Class of 2023 Experiences Housing Confusion

Photo courtesy of Catholic U Housing Services

Since the onset of the coronavirus pandemic, housing at Catholic University has been highly variable. The most impacted group has been the class of 2023, who have moved on and off-campus multiple times. 

At their orientations and campus tours, the class of 2023 was told they would be required to live on campus for three years, up until their junior year. However, due to the pandemic, all student residences were vacated. In the fall of 2020, housing invited only the freshman class of 2024 to live on campus. Most lived in the residence hall usually reserved for sophomores, Opus, while others lived in Centennial Village. 

In the spring of 2021, the housing policy for Catholic University students changed, applying the on-campus residential rules to juniors as well, starting with the class of 2023. 

“Currently, The Catholic University of America requires that all freshmen and sophomore undergraduate students live in campus housing unless they reside with a parent or legal guardian within 20 miles of campus or are 21 years of age or older,” reads the housing policy. “Students who fall under the foregoing exceptions need not request an exemption to the on-campus residency requirement.  Effective with the class of 2023, the foregoing requirements and exceptions will apply to junior undergraduate students as well as freshmen and sophomores.”

Many current juniors, the class of 2023, moved back to the area to live in off-campus housing during the fall semester of 2020. Having lived off-campus for a year, the reversion in policy has proved annoying. 

“I think that the new housing and visitation policies are a little strict, especially since we can leave campus whenever we please, so it doesn’t make much sense to restrict students from going to each other’s dorms,” said junior psychology major Clara Hodsen. “I also think juniors should be able to live off-campus because it can save money and by that age, they’re old enough to accept the responsibilities of living off-campus.”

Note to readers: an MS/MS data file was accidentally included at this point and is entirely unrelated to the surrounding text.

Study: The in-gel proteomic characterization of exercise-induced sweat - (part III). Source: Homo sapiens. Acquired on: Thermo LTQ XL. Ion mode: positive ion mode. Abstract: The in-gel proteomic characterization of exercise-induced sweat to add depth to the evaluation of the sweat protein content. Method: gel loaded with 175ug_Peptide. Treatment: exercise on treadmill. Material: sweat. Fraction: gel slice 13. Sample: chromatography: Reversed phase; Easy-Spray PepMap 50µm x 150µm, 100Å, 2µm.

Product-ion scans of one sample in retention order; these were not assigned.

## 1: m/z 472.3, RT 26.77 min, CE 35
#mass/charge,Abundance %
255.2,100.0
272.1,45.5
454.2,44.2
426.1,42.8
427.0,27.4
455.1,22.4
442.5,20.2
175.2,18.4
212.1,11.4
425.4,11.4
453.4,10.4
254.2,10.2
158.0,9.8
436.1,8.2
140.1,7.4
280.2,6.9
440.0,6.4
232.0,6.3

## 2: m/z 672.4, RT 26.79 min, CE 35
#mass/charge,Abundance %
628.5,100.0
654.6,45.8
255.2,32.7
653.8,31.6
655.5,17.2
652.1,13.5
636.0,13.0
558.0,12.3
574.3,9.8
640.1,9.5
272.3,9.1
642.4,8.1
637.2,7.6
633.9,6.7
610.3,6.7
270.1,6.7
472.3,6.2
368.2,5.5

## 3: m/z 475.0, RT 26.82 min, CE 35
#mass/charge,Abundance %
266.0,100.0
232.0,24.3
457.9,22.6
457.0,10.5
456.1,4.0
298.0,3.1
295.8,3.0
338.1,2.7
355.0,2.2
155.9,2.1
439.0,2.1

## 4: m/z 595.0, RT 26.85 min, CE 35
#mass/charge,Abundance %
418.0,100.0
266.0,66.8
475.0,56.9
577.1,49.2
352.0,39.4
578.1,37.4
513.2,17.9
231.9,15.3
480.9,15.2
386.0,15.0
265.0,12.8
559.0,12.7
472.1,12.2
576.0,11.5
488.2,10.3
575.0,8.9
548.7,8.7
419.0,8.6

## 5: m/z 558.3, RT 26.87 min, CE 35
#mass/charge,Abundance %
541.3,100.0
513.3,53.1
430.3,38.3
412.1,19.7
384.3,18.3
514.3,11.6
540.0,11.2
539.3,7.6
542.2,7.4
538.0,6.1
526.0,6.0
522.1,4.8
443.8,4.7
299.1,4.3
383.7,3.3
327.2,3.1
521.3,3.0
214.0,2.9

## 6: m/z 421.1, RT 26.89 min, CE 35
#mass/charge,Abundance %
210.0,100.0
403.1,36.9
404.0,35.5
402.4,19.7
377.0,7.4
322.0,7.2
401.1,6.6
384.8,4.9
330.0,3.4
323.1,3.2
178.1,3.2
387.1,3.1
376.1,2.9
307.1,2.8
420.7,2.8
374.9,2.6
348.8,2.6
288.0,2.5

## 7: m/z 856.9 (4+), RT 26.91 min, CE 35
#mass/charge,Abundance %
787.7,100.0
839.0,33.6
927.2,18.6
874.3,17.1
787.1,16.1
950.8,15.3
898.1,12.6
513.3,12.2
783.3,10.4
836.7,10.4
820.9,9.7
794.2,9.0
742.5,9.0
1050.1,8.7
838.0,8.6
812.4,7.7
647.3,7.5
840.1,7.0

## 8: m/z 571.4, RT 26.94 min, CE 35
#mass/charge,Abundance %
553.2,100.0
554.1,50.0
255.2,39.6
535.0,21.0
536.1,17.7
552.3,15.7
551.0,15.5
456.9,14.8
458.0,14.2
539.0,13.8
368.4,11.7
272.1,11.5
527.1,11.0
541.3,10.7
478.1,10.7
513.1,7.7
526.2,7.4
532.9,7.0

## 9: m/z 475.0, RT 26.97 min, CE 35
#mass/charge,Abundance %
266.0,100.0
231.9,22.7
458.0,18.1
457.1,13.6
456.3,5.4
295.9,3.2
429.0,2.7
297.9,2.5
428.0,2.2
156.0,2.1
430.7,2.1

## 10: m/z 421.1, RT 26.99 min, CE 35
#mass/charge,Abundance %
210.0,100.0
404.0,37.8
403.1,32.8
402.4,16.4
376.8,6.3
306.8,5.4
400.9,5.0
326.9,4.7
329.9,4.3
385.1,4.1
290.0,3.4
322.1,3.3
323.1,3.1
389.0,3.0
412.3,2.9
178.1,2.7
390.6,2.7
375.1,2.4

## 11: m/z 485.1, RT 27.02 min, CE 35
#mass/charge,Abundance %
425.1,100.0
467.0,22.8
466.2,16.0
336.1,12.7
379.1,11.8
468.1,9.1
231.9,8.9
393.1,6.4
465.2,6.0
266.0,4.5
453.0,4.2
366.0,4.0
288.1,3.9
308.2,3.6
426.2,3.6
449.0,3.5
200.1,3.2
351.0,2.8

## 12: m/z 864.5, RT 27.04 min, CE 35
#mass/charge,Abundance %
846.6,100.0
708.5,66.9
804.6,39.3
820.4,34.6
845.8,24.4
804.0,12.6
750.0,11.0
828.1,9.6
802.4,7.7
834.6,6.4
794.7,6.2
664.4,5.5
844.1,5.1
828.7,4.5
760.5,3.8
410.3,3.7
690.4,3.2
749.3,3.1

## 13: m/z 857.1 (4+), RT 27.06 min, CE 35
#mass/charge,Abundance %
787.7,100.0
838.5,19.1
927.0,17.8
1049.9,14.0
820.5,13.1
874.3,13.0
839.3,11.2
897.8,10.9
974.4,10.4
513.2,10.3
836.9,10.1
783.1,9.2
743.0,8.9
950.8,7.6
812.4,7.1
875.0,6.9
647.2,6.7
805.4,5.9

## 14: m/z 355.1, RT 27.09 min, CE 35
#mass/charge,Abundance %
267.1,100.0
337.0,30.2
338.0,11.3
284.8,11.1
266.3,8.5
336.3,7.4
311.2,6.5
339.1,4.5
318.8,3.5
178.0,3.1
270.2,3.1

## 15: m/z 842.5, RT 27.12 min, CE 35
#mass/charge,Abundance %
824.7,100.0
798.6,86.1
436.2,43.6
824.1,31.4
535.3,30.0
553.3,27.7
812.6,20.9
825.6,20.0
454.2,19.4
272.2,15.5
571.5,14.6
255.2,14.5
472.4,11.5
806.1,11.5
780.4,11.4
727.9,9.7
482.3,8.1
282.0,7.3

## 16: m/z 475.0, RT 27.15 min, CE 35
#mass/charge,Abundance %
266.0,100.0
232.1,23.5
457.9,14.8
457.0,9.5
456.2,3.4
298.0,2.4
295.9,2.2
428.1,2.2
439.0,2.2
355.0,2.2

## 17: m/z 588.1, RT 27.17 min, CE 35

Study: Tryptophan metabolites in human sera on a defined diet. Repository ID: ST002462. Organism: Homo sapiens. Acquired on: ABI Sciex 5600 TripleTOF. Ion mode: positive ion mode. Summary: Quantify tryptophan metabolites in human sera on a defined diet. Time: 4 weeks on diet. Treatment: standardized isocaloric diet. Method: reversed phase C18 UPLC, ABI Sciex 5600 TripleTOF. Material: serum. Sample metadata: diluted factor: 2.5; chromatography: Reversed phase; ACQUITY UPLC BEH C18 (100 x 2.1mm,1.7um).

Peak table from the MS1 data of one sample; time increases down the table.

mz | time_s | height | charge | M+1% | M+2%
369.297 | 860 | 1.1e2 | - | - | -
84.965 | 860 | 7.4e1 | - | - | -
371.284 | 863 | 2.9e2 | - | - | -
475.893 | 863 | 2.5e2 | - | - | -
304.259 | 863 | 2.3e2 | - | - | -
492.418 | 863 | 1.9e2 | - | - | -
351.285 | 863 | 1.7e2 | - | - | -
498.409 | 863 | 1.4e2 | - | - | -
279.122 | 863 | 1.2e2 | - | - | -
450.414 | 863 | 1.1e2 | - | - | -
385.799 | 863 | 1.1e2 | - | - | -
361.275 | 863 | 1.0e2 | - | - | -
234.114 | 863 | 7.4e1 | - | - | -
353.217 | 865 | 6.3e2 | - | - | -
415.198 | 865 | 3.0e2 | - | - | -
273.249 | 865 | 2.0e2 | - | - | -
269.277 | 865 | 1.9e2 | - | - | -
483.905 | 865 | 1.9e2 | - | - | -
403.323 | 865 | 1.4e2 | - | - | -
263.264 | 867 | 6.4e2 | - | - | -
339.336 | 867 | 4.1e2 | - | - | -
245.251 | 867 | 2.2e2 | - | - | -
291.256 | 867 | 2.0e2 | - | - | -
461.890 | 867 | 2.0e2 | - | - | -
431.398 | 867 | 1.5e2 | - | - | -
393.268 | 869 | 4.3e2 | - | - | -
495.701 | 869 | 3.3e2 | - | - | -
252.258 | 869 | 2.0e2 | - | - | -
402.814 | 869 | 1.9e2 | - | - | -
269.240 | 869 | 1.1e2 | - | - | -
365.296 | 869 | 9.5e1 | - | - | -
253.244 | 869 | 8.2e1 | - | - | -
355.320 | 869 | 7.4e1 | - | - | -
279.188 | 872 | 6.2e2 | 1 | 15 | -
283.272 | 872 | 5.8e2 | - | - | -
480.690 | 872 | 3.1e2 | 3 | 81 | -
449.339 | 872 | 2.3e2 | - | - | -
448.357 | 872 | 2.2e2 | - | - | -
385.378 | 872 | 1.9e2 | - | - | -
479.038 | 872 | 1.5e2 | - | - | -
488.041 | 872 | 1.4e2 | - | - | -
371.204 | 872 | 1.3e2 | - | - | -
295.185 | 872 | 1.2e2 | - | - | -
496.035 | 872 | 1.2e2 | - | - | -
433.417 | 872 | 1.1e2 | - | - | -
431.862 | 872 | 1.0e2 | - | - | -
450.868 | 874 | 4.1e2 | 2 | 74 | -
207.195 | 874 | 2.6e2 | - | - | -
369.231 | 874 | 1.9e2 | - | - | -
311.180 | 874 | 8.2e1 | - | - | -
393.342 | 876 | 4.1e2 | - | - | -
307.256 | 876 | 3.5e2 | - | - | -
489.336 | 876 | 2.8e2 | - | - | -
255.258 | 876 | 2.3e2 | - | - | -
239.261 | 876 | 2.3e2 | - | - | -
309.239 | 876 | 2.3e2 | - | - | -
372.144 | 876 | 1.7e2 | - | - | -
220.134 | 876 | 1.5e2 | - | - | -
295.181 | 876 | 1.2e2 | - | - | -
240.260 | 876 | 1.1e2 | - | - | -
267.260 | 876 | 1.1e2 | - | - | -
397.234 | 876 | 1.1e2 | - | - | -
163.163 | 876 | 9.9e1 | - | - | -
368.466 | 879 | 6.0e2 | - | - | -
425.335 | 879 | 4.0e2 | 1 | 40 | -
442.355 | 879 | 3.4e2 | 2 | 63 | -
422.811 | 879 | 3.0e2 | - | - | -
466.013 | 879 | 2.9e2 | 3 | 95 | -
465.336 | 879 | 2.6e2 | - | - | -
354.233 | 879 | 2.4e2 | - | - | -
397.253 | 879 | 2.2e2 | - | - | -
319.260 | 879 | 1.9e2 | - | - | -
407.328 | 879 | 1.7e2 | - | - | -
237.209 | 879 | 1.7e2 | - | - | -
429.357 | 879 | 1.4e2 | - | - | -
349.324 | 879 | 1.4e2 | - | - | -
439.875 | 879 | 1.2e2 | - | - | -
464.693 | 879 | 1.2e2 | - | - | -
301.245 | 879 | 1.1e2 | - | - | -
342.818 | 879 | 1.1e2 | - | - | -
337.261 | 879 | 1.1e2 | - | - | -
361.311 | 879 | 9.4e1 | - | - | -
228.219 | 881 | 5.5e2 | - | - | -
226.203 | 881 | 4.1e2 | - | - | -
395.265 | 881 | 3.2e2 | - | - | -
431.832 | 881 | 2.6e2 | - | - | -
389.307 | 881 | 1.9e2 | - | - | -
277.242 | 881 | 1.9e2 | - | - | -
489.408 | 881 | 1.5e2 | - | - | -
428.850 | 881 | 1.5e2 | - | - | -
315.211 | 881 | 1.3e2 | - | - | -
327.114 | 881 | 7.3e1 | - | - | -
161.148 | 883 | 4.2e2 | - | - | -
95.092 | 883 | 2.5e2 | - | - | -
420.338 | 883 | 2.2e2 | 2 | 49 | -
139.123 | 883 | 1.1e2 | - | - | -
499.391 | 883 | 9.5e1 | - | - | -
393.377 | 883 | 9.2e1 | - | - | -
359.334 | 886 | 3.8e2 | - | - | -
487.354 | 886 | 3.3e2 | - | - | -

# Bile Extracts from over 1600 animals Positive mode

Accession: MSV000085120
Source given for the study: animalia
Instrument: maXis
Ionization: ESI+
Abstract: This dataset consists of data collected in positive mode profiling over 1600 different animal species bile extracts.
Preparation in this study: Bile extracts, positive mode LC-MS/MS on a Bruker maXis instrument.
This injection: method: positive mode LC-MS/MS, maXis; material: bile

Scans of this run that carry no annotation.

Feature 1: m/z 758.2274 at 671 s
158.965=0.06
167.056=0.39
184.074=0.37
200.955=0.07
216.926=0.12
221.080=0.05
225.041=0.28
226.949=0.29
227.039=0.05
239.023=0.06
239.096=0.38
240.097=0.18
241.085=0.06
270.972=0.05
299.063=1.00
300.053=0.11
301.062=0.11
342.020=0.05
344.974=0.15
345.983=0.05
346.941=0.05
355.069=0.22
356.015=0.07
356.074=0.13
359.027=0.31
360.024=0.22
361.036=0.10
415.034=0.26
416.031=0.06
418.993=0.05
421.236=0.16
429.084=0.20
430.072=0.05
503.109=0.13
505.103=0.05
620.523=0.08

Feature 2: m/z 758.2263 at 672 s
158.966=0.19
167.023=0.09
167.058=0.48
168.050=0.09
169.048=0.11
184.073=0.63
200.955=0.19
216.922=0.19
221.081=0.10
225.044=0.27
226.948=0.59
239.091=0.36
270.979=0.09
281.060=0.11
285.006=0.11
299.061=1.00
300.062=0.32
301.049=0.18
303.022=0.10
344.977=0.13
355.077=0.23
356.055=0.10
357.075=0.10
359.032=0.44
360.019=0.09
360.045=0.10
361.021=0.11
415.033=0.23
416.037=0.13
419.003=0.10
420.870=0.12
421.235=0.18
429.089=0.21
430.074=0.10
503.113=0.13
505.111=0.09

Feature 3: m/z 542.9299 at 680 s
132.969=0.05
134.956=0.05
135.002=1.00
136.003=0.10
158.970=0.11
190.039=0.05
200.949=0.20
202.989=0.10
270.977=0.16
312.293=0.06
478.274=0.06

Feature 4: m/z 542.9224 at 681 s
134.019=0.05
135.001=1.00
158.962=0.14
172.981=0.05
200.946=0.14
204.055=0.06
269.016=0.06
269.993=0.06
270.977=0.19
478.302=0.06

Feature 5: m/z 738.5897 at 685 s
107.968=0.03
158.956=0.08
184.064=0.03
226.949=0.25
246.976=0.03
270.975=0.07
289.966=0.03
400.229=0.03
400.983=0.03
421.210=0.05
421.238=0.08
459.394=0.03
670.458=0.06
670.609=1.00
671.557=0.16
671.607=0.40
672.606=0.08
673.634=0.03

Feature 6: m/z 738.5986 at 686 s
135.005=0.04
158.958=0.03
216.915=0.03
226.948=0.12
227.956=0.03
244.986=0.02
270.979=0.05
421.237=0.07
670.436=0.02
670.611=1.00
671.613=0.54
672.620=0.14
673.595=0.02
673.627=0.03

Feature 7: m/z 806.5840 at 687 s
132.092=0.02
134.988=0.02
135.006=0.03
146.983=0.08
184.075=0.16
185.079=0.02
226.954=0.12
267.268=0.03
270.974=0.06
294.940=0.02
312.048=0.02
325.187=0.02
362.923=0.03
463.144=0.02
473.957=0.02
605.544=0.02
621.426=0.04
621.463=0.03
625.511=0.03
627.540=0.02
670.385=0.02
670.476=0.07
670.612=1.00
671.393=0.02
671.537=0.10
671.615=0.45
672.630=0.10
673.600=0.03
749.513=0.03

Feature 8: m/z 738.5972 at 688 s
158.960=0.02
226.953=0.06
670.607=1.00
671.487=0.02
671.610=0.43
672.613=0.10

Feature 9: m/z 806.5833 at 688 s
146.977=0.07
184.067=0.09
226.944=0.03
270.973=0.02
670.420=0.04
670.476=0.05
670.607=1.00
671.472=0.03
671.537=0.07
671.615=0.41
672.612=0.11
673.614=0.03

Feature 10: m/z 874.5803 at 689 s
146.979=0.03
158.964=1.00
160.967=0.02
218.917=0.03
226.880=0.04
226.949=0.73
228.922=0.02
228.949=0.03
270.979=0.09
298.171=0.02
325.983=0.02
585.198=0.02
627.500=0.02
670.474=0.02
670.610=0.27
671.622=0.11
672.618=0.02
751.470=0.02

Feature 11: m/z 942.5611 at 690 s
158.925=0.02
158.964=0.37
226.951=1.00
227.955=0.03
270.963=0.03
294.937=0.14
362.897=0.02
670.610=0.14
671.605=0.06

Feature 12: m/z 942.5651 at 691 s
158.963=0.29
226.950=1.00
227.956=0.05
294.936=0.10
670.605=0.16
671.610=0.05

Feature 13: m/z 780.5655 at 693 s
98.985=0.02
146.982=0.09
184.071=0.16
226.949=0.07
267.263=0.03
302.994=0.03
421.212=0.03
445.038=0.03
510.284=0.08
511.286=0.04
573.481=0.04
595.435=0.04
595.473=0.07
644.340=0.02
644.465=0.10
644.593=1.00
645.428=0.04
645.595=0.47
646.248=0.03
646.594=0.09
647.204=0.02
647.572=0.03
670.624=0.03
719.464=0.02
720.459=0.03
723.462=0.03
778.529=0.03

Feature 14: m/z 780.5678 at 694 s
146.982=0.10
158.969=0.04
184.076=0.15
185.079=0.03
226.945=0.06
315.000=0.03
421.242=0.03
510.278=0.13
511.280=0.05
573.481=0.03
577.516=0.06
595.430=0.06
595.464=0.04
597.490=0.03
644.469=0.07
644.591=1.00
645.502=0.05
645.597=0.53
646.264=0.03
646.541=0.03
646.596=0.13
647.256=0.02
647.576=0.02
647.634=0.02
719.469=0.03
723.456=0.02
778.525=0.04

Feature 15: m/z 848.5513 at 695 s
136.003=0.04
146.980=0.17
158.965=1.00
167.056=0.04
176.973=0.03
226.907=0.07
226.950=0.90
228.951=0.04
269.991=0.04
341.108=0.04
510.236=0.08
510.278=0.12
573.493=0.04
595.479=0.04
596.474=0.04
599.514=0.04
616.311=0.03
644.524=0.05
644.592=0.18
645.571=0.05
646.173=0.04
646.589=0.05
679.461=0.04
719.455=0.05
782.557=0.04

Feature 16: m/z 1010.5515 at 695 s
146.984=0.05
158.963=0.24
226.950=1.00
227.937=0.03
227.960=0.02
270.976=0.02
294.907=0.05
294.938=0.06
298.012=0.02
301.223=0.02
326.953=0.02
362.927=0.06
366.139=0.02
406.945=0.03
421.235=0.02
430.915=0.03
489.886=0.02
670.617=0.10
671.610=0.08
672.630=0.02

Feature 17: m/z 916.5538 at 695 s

Junior music theater major Carolyn Tachoir thinks that being forced to live on campus after being previously forced off creates a rift in the level of freedom that juniors expect in their living situations.

“I also think juniors should be able to have more freedom if they live on campus,” Tachoir said. 

Junior psychology major Rebecca Roberts agrees with this sentiment. 

“I think it’s ridiculous to require juniors to both live on campus and have a meal plan,” Roberts said. “Juniors are 20-21 years old, they do not need to be forced to rely on a cafeteria anymore. I can save money and cook my own meals in this apartment with a kitchen that I am paying the university to stay in.”

Although it is an added convenience and level of freedom, some worry about the social impact that Catholic University students have on the Brookland community. Being contained on the campus lowers the amount of gentrification from students. 

“I don’t like that we are required to live on campus- I think it’s unfair that earlier grades were allowed to and I think it allows for students to gain the perspective of independence and what life will or can be like after we graduate,” said junior architecture major Mary Pilkington. “But at the same time, especially in this area, students living off-campus contribute to gentrification which is pushing a lot of the residents of Brookland out of the area because of how expensive rent is becoming. So living on campus helps to stop this from happening.”

During tours and admissions events, Cardinal Ambassadors advertise a three-year commitment to living on campus, indicating that the new policy does not seem to be going anywhere. 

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